Americans added 1.82 years to their life expectancy between 1960 and 2010, by driving safer, drinking and smoking less.
But at the same time, they scarfed foods, fired weapons, and swallowed pills often enough to subtract 1.77 years from their life expectancy.
All the technical advancements and policy efforts that generated safe cars and better driving, all the efforts of anti-smoking campaigners, and all the social changes that resulted in less bourbon going down the hatch,
“were roughly offset by increased obesity, greater firearm deaths, and increased deaths from poisonous substances, which together reduced quality-adjusted life expectancy by 1.77 years.” [source]
In 1970, Australia and America had almost identical life expectancy. Now Australia is up to 82 years and the Americans are stuck on 78.7.
Americans are amazingly fat. 35 per cent of people are obese or morbidly obese, almost 35 per cent are overweight, and just under 30 per cent are a normal weight.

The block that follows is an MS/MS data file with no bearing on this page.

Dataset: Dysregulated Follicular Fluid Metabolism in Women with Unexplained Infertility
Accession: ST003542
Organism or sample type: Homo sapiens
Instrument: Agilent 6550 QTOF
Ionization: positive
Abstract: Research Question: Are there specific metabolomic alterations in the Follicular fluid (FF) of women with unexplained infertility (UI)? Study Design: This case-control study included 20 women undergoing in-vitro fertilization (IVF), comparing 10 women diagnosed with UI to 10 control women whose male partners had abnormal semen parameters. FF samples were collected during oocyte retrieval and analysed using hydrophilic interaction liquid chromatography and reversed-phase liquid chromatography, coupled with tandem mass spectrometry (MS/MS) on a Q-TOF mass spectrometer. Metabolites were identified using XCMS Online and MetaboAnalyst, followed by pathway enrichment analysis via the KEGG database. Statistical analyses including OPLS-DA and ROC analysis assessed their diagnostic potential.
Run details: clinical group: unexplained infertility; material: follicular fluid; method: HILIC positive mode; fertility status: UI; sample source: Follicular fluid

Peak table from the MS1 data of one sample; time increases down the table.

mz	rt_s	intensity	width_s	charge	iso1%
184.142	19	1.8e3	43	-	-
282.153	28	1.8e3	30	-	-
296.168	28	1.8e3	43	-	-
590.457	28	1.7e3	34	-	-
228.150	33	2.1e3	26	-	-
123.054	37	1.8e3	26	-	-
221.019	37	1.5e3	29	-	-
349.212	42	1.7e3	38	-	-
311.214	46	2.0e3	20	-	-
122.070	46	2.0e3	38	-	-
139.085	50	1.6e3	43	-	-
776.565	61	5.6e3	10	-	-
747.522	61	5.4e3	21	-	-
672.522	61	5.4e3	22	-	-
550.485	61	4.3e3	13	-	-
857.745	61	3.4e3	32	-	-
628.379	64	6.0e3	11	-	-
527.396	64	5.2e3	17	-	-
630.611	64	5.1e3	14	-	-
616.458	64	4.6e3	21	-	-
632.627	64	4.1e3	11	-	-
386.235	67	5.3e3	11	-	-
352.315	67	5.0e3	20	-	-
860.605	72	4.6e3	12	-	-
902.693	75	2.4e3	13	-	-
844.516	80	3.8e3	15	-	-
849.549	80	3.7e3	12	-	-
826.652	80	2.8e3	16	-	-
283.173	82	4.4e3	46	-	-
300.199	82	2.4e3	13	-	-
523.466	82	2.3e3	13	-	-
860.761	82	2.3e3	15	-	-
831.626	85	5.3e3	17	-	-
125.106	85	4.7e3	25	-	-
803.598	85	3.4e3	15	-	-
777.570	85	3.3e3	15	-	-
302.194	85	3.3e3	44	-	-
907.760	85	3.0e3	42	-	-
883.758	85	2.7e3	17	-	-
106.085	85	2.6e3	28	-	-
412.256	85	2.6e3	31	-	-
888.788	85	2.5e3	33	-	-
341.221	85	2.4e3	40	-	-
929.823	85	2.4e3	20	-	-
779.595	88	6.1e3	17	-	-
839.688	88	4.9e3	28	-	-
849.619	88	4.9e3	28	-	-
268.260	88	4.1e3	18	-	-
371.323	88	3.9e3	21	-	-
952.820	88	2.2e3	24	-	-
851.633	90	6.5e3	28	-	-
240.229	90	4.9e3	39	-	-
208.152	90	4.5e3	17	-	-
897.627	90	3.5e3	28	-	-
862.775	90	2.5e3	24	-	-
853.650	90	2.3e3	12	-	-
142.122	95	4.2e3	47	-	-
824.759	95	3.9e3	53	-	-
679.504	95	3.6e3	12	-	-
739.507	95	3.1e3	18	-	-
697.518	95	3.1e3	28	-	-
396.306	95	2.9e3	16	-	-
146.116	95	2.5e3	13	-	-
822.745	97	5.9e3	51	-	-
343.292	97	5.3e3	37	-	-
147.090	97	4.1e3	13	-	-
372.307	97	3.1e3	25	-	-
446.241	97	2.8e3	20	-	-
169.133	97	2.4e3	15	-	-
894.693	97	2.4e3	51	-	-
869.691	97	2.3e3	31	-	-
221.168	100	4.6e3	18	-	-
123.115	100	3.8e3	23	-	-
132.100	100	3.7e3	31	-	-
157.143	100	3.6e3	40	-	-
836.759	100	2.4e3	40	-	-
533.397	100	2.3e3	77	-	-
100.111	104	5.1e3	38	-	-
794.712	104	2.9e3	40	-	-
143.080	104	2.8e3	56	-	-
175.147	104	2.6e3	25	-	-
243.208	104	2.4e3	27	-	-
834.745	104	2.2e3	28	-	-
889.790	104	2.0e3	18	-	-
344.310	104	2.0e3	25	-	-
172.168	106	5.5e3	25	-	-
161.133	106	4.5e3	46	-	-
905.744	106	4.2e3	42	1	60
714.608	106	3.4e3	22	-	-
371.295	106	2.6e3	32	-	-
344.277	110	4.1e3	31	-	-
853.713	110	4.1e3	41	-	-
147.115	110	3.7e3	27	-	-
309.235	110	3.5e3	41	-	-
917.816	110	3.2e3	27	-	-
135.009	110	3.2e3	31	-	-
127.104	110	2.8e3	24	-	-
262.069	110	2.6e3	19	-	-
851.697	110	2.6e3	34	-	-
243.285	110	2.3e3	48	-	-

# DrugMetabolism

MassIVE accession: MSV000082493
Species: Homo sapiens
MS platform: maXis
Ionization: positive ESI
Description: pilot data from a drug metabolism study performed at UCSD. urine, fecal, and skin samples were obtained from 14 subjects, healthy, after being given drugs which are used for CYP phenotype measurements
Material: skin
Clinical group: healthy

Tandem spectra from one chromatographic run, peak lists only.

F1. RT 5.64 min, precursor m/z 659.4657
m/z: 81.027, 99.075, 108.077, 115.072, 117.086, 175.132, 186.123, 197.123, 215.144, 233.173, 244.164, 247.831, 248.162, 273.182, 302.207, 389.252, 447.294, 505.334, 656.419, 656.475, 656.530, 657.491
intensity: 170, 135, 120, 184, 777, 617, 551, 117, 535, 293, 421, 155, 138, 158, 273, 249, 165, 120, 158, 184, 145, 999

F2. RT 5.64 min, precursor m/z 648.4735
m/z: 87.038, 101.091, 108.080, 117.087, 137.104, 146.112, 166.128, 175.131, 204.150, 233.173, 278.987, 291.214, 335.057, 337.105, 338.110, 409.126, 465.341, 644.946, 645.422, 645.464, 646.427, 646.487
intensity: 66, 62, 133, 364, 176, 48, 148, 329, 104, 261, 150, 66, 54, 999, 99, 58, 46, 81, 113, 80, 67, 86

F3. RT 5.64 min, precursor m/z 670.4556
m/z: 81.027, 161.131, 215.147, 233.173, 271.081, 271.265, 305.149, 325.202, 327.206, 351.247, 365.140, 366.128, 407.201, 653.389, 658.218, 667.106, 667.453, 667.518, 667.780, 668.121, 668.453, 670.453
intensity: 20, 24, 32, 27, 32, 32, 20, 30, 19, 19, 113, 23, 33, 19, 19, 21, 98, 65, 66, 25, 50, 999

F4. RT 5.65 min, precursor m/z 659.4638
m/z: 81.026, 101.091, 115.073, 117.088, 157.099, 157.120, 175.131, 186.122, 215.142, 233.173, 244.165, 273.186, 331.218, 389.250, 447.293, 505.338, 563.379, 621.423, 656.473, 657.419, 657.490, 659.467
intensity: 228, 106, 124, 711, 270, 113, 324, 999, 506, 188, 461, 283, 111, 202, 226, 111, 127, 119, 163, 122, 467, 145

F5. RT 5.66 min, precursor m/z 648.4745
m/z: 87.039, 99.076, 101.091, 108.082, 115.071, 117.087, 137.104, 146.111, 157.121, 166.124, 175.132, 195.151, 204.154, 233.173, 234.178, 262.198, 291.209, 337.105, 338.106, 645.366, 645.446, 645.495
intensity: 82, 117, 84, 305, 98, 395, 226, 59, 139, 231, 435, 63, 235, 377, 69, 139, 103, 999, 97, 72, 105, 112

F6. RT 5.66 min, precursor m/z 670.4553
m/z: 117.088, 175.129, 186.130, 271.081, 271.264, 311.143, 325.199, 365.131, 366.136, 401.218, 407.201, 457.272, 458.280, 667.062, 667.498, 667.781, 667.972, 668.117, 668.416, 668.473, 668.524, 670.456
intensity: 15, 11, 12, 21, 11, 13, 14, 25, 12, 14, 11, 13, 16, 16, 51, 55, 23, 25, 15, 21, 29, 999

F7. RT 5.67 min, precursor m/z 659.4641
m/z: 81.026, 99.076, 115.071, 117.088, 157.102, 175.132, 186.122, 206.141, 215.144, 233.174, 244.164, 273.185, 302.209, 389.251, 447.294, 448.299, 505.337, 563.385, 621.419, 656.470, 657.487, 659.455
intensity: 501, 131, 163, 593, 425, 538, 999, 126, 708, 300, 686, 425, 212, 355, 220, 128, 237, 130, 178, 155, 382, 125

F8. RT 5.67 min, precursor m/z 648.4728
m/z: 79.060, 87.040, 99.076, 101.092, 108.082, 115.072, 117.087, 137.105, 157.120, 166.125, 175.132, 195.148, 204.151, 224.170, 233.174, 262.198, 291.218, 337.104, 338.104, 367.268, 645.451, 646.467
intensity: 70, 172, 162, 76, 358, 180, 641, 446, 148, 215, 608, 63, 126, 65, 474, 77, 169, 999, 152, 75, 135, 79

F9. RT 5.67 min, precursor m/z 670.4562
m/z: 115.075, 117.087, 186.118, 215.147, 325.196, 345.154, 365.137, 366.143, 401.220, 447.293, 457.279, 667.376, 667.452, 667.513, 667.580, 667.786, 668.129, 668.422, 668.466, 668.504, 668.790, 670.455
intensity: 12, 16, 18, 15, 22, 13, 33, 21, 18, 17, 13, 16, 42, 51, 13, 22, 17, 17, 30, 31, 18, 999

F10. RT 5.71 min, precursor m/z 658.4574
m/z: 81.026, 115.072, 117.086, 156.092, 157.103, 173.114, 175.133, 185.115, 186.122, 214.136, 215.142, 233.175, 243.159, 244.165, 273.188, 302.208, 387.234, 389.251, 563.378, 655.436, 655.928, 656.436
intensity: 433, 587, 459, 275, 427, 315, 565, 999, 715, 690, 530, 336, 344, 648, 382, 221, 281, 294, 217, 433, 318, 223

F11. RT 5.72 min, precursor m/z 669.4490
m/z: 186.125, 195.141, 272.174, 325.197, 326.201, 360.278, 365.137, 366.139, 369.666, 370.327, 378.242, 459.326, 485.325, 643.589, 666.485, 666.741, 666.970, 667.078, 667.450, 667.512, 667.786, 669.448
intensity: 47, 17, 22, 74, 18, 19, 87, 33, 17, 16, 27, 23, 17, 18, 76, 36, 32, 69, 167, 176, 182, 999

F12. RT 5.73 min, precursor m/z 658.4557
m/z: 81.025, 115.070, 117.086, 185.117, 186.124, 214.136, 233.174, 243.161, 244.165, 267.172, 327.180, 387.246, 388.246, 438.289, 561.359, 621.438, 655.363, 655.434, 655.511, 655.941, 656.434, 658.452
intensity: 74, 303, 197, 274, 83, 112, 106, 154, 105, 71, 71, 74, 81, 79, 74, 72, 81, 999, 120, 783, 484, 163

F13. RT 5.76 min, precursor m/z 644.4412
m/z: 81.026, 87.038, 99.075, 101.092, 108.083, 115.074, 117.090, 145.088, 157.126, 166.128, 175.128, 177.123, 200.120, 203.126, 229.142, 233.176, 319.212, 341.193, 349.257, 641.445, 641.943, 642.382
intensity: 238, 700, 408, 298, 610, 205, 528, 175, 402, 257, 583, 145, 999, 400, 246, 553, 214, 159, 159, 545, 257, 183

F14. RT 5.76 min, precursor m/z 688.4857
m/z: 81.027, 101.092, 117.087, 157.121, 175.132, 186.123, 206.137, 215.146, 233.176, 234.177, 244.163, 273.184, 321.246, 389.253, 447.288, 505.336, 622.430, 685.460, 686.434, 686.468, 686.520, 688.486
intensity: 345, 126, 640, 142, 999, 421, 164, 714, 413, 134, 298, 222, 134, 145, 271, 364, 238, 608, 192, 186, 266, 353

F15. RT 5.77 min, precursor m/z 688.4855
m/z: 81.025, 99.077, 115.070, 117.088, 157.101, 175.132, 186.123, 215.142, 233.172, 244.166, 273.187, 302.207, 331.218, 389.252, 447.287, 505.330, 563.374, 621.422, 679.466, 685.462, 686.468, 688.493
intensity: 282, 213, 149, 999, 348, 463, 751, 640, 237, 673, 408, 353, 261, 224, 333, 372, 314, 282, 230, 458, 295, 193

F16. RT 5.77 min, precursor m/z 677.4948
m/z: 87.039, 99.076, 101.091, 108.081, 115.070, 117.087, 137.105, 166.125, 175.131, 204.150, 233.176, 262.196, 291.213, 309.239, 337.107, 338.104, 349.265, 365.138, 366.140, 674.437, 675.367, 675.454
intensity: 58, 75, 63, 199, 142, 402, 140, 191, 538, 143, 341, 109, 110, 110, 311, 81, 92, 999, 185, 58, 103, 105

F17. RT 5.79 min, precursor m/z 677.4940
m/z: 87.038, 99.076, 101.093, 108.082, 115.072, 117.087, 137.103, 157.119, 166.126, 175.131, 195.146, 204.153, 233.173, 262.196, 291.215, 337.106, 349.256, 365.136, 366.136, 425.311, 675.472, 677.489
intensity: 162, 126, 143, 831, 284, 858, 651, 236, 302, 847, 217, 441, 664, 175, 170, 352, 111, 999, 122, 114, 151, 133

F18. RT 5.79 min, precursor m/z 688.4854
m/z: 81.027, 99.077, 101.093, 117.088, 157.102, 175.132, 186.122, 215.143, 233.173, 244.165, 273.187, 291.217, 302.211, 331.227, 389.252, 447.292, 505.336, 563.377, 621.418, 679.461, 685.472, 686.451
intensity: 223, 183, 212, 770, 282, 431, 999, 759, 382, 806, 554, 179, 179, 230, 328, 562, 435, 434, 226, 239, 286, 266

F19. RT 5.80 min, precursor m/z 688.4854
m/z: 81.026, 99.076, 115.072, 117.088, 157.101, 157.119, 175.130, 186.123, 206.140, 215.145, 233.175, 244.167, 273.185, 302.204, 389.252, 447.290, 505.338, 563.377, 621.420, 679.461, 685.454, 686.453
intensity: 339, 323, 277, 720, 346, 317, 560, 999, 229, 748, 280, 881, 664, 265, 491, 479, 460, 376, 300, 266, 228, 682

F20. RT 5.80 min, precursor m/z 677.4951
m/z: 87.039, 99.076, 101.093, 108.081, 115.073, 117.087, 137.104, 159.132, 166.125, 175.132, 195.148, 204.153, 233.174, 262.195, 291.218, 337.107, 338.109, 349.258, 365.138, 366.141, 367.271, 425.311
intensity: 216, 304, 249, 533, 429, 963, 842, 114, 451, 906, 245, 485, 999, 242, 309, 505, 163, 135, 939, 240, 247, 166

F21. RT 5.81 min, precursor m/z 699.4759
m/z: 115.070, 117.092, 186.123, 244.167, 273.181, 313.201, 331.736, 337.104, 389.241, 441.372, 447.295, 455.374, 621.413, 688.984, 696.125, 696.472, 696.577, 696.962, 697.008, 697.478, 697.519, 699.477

So it’s tempting to blame all of the downside in life expectancy on America’s famous food.
But a big part of the problem is drugs. In recent times, prescription opiates have become a huge source of deaths, at 72 per cent of all pharmaceutical overdoses.
But overall, the research has a positive message – the incredible fall in smoking and motor vehicle deaths shows that when society puts its shoulder behind a cause, it can effect change.
The future could look very different.
In the same way Mad Men depicts the 1960s brilliantly by showing everyone smoking, there may be a TV drama in 2060 that evokes the first decades of this century by making the cast really really fat and dazed on opiates. Call it the Matthew Perry show, perhaps.